Jackson is the coolest person I’ve ever known and I don’t care what he
does he will always be my hero.”
- Grandchute, USA On www.mjfanclub.net).
We could therefore use the messages to illustrate the way stars are
increasingly becoming more important, powerful and godly with their images and
work epitomizing the same enhancing and fulfilling qualities to an audience as
a religious text.
this dissertation I did not produce primary data through my own research which
would have been very time consuming. Instead, I used the Internet as a
secondary resource to provide me with fan material that already existed. I
therefore looked at how the actual fans or consumers, related to the stars
masculinity rather than just analysing the academic discourse. I therefore
provided a more balanced insight in an effort to
my aim and objectives. I
chose to use the Internet as a research tool as it provided me with an instant
source of fan opinions which I could transcribe. It
was therefore less time consuming than writing off to a magazine for replies
and waiting for responses. My
research conducted via the Internet consisted of a relatively small section of
my dissertation as it was just an attempt to illustrate the arguments made in
the academic texts about fans.
Internet research however can be questioned in its reliability. One could
argue that the messages dedicated to the two stars may have been over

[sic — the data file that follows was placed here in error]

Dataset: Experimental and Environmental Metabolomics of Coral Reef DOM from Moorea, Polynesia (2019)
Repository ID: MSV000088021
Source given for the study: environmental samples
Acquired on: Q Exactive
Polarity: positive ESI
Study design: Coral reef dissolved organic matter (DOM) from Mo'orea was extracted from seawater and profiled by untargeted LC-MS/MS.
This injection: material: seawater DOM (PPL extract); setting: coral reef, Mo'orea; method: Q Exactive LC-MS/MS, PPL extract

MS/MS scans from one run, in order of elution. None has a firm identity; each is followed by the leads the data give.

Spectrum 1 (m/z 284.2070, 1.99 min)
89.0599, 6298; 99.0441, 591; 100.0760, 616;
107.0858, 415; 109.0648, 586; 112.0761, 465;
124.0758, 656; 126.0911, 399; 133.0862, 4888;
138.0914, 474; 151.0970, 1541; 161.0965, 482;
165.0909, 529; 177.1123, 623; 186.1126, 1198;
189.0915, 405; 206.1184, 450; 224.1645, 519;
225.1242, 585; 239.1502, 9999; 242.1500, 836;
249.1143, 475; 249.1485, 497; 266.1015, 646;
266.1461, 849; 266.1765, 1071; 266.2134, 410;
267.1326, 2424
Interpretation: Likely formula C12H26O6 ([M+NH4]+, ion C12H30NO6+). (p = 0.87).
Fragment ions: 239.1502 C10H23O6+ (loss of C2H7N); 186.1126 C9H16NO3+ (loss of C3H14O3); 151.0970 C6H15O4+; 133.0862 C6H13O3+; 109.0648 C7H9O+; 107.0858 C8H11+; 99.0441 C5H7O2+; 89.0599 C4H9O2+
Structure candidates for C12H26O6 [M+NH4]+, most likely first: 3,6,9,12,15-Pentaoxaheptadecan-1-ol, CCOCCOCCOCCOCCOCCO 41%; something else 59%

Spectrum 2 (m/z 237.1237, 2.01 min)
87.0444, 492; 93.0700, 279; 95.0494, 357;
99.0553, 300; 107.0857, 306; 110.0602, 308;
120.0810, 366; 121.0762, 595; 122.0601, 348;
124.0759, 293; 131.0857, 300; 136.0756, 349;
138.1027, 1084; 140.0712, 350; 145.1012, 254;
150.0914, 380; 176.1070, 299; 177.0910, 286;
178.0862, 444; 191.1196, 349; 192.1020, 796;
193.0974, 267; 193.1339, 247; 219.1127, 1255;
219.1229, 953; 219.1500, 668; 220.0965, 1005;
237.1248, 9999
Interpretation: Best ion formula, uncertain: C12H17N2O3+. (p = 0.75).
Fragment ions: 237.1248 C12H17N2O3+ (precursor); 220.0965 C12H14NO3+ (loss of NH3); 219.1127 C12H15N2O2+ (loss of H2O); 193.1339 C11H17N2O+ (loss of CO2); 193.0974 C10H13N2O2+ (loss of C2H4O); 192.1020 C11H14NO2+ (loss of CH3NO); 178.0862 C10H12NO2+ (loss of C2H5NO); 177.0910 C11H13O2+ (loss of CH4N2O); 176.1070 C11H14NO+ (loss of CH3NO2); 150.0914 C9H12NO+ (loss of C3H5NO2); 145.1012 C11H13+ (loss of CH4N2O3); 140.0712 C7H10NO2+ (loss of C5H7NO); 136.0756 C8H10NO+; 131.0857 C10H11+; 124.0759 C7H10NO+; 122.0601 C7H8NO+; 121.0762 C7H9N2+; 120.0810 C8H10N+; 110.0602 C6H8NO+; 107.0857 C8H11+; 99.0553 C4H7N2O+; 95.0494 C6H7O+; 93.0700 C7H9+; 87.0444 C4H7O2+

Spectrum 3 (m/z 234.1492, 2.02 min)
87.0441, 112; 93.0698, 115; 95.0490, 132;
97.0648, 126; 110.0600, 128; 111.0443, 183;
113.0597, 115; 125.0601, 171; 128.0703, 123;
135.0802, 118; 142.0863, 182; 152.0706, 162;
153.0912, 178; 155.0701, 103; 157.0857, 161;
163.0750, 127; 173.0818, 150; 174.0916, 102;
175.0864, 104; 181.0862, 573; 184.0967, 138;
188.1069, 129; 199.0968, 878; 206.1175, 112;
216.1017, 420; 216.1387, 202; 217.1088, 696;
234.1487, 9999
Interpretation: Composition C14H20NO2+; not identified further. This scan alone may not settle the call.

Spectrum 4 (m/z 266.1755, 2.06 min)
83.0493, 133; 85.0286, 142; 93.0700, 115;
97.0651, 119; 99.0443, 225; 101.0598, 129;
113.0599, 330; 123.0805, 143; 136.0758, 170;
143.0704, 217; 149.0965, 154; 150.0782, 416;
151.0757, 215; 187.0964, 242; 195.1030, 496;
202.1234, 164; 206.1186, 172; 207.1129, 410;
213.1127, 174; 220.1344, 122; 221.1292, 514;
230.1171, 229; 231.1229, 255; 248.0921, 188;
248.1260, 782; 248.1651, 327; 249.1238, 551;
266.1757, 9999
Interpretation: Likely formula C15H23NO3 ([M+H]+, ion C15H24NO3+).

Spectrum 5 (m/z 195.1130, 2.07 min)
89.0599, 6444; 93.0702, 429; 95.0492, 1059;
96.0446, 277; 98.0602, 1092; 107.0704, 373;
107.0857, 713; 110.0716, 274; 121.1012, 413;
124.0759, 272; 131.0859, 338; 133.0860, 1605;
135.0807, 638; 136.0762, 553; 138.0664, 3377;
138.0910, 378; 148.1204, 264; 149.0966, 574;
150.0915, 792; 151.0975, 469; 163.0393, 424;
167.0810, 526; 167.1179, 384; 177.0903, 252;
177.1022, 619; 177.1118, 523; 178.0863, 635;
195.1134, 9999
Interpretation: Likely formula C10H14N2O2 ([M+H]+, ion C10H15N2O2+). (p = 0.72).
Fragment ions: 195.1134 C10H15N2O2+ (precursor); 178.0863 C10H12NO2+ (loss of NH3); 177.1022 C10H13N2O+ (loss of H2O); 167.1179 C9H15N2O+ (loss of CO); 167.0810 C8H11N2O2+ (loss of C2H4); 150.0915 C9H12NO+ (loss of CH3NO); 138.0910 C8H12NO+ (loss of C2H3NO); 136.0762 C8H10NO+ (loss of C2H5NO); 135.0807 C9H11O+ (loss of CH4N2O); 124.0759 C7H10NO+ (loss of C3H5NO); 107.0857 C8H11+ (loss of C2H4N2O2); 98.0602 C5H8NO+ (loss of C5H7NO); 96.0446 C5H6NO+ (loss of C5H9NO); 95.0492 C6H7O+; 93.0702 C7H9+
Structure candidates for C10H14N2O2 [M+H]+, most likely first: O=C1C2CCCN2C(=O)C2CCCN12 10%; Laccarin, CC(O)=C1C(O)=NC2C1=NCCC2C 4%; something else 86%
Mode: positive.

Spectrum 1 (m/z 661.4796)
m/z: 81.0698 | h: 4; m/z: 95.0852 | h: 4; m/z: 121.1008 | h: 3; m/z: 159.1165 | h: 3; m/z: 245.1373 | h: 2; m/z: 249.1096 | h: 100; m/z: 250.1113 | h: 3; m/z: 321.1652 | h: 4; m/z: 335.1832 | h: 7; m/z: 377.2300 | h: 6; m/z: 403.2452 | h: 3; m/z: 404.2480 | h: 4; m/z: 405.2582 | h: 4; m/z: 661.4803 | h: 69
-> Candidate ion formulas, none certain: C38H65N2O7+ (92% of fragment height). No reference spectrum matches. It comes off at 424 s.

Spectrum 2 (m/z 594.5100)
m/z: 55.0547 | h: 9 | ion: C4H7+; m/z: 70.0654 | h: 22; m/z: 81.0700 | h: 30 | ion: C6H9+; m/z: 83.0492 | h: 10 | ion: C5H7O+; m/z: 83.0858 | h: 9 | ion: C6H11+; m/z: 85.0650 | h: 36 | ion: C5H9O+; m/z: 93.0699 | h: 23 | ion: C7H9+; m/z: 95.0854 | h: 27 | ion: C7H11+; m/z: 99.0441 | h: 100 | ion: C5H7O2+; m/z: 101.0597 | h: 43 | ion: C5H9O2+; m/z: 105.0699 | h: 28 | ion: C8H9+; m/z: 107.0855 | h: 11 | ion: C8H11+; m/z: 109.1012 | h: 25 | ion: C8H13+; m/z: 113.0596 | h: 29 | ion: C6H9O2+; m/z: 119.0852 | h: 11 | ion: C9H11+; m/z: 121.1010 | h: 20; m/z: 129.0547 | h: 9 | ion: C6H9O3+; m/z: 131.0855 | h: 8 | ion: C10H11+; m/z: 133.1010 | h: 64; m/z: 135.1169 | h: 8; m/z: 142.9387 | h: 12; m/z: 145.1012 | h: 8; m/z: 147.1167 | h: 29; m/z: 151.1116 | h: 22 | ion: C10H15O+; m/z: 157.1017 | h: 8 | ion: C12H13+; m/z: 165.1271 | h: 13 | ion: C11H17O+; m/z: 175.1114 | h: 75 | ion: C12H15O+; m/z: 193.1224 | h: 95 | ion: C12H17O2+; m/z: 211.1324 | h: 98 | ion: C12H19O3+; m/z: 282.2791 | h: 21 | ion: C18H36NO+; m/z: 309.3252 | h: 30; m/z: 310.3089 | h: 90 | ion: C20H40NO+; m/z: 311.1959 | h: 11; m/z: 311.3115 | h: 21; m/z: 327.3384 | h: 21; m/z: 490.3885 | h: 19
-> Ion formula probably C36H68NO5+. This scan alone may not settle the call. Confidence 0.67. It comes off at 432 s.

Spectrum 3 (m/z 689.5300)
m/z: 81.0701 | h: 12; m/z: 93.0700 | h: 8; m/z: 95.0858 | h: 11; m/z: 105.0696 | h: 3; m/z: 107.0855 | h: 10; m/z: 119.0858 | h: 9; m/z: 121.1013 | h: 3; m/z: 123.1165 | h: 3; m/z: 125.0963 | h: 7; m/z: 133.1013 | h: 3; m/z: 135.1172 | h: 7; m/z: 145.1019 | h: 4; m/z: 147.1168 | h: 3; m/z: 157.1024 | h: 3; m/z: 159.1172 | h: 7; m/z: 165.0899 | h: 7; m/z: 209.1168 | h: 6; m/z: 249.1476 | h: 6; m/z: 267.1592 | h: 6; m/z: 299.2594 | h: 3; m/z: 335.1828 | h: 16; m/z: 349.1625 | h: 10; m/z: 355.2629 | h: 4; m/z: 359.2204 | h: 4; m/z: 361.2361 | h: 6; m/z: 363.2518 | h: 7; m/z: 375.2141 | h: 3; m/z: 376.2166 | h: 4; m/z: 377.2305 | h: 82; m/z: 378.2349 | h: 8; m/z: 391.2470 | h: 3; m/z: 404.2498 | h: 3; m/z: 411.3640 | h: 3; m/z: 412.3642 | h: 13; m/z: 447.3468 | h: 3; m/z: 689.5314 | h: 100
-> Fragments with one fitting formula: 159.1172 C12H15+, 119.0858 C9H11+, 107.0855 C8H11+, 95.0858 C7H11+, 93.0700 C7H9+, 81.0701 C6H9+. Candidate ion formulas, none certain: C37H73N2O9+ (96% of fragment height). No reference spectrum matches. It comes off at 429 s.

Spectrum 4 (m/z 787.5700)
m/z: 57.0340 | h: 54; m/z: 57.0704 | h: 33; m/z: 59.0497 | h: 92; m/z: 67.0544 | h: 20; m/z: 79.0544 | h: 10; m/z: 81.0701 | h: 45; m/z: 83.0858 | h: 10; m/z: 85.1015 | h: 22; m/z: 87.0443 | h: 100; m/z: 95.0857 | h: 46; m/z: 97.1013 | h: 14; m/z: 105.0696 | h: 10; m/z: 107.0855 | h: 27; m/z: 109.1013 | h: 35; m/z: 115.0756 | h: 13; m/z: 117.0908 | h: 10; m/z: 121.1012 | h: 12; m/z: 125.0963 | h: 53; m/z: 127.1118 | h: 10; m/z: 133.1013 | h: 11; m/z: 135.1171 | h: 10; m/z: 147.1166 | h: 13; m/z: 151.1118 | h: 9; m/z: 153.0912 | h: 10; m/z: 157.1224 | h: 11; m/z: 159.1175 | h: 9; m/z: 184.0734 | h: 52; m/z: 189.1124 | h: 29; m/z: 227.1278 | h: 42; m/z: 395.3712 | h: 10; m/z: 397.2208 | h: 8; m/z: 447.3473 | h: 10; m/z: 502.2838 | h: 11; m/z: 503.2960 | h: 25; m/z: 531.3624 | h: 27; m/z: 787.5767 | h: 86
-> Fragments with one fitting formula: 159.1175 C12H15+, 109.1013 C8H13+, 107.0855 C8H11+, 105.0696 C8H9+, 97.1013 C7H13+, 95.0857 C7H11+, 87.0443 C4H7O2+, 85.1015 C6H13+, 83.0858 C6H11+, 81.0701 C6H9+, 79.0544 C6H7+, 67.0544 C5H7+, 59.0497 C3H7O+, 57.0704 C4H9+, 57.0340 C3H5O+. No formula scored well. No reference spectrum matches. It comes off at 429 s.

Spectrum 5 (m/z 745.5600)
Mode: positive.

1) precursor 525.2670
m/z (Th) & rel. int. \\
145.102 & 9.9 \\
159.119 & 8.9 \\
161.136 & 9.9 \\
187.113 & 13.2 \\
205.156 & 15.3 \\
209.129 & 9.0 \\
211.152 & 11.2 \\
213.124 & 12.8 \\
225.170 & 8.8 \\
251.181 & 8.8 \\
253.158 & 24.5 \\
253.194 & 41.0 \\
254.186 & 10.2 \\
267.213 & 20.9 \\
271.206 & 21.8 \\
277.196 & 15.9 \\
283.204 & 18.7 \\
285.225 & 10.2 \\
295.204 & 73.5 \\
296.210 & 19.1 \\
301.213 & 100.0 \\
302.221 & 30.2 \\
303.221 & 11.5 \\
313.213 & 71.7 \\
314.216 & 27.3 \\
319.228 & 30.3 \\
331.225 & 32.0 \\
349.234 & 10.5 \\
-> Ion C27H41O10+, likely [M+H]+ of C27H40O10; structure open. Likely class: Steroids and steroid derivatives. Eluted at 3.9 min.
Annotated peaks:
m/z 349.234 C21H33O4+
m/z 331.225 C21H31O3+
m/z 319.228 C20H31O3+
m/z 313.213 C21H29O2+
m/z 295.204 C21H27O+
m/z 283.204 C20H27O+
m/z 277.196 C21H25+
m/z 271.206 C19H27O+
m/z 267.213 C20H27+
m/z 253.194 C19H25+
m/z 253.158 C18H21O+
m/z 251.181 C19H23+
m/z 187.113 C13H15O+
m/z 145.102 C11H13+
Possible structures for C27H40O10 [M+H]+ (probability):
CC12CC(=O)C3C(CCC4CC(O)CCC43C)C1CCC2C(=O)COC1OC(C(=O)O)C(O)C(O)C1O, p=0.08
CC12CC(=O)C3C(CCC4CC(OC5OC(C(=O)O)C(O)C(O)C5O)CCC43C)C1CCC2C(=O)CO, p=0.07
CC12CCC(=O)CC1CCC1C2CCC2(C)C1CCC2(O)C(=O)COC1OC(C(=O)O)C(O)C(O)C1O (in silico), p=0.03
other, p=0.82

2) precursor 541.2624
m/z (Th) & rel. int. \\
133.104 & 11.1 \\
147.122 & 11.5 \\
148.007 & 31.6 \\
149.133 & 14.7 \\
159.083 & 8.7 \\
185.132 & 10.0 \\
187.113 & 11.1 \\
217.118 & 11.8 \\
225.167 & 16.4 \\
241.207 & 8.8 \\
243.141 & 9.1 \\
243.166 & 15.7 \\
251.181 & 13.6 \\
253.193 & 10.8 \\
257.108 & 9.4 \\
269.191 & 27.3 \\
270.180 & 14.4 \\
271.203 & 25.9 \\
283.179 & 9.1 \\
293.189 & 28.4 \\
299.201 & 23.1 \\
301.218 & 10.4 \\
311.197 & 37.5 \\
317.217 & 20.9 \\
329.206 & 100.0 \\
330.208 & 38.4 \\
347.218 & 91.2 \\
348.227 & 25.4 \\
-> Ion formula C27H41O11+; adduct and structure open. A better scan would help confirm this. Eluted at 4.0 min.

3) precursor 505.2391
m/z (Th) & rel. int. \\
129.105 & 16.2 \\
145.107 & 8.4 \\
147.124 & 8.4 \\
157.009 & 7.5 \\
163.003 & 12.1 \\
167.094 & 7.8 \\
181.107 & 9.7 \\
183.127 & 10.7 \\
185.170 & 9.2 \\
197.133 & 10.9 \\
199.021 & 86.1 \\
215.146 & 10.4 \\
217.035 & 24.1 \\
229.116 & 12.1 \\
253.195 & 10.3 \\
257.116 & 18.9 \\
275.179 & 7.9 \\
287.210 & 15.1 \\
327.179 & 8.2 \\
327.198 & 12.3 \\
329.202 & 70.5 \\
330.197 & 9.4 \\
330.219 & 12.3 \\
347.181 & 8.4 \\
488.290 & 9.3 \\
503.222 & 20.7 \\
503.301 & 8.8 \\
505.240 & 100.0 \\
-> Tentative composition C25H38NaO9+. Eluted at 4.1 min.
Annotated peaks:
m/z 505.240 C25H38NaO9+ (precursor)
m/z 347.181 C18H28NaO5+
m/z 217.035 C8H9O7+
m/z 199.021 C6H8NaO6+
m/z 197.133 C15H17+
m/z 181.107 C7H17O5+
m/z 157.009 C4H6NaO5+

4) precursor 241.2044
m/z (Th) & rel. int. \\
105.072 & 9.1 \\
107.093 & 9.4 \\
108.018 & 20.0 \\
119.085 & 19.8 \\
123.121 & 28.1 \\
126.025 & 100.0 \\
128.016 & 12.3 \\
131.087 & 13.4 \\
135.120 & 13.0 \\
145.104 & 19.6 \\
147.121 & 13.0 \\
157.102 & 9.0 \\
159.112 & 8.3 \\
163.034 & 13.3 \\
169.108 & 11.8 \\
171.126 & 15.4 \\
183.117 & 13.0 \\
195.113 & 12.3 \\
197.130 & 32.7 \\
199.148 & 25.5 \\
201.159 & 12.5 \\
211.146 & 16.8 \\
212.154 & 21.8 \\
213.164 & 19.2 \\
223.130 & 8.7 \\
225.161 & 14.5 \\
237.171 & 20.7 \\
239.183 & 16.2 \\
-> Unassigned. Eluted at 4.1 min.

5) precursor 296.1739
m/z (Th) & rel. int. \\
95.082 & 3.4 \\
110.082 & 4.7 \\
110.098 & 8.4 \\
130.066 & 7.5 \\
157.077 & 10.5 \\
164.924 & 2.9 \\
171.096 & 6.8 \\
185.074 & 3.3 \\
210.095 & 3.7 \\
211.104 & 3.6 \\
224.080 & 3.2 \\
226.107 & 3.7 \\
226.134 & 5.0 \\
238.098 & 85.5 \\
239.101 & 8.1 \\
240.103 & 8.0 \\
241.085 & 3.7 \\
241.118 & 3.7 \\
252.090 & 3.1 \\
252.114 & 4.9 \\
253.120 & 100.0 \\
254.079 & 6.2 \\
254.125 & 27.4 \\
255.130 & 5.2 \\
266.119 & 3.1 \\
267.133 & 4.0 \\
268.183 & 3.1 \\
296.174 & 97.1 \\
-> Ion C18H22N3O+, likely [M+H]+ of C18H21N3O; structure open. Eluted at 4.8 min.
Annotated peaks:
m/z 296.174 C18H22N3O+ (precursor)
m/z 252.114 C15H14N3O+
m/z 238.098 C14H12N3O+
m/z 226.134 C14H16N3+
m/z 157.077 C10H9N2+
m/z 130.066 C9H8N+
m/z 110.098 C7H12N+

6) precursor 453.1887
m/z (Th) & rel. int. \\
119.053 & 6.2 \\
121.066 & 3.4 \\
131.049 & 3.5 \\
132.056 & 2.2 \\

exaggerated. In the fan community for example there seems to be a social
hierarchy where fans seem to be competing over who is the greatest or
‘number one’ fan. Fans may therefore have over exaggerated their feelings
so they appear to be the most loyal and dedicated to a particular star.
could also question whether the fans who wrote these messages really believe
them. One wonders for example if some fans really believe that the stars are
angels or that they helped them overcome their illnesses. We could argue that
such messages are productions of the overall fantasy involved and associated
with the fan and audience relationship.
one could also question whether those who signed the message boards dedicated
to Mercury and Jackson were really fans of the artists. Some of these
individuals may have adopted the identity of a fan and may have over
the connotations of fan devotion as a joke. Communicating using the Internet
means that you cannot see people and do not know whether they are serious in
their replies. This is one of the disadvantages of the Internet in relation to
research, however I would have also encountered this disadvantage through
this dissertation has inspired me with various ideas for further study. If I
was to research this topic again, in greater detail, I may have explored
primary research. I could interview hotel staff in an attempt to see what
efforts fans would take to avoid hotel security and meet their idols. It would
also be interesting to speak to those selling star memorabilia in an effort to
see the demand and discover what obscure products are made to meet the fans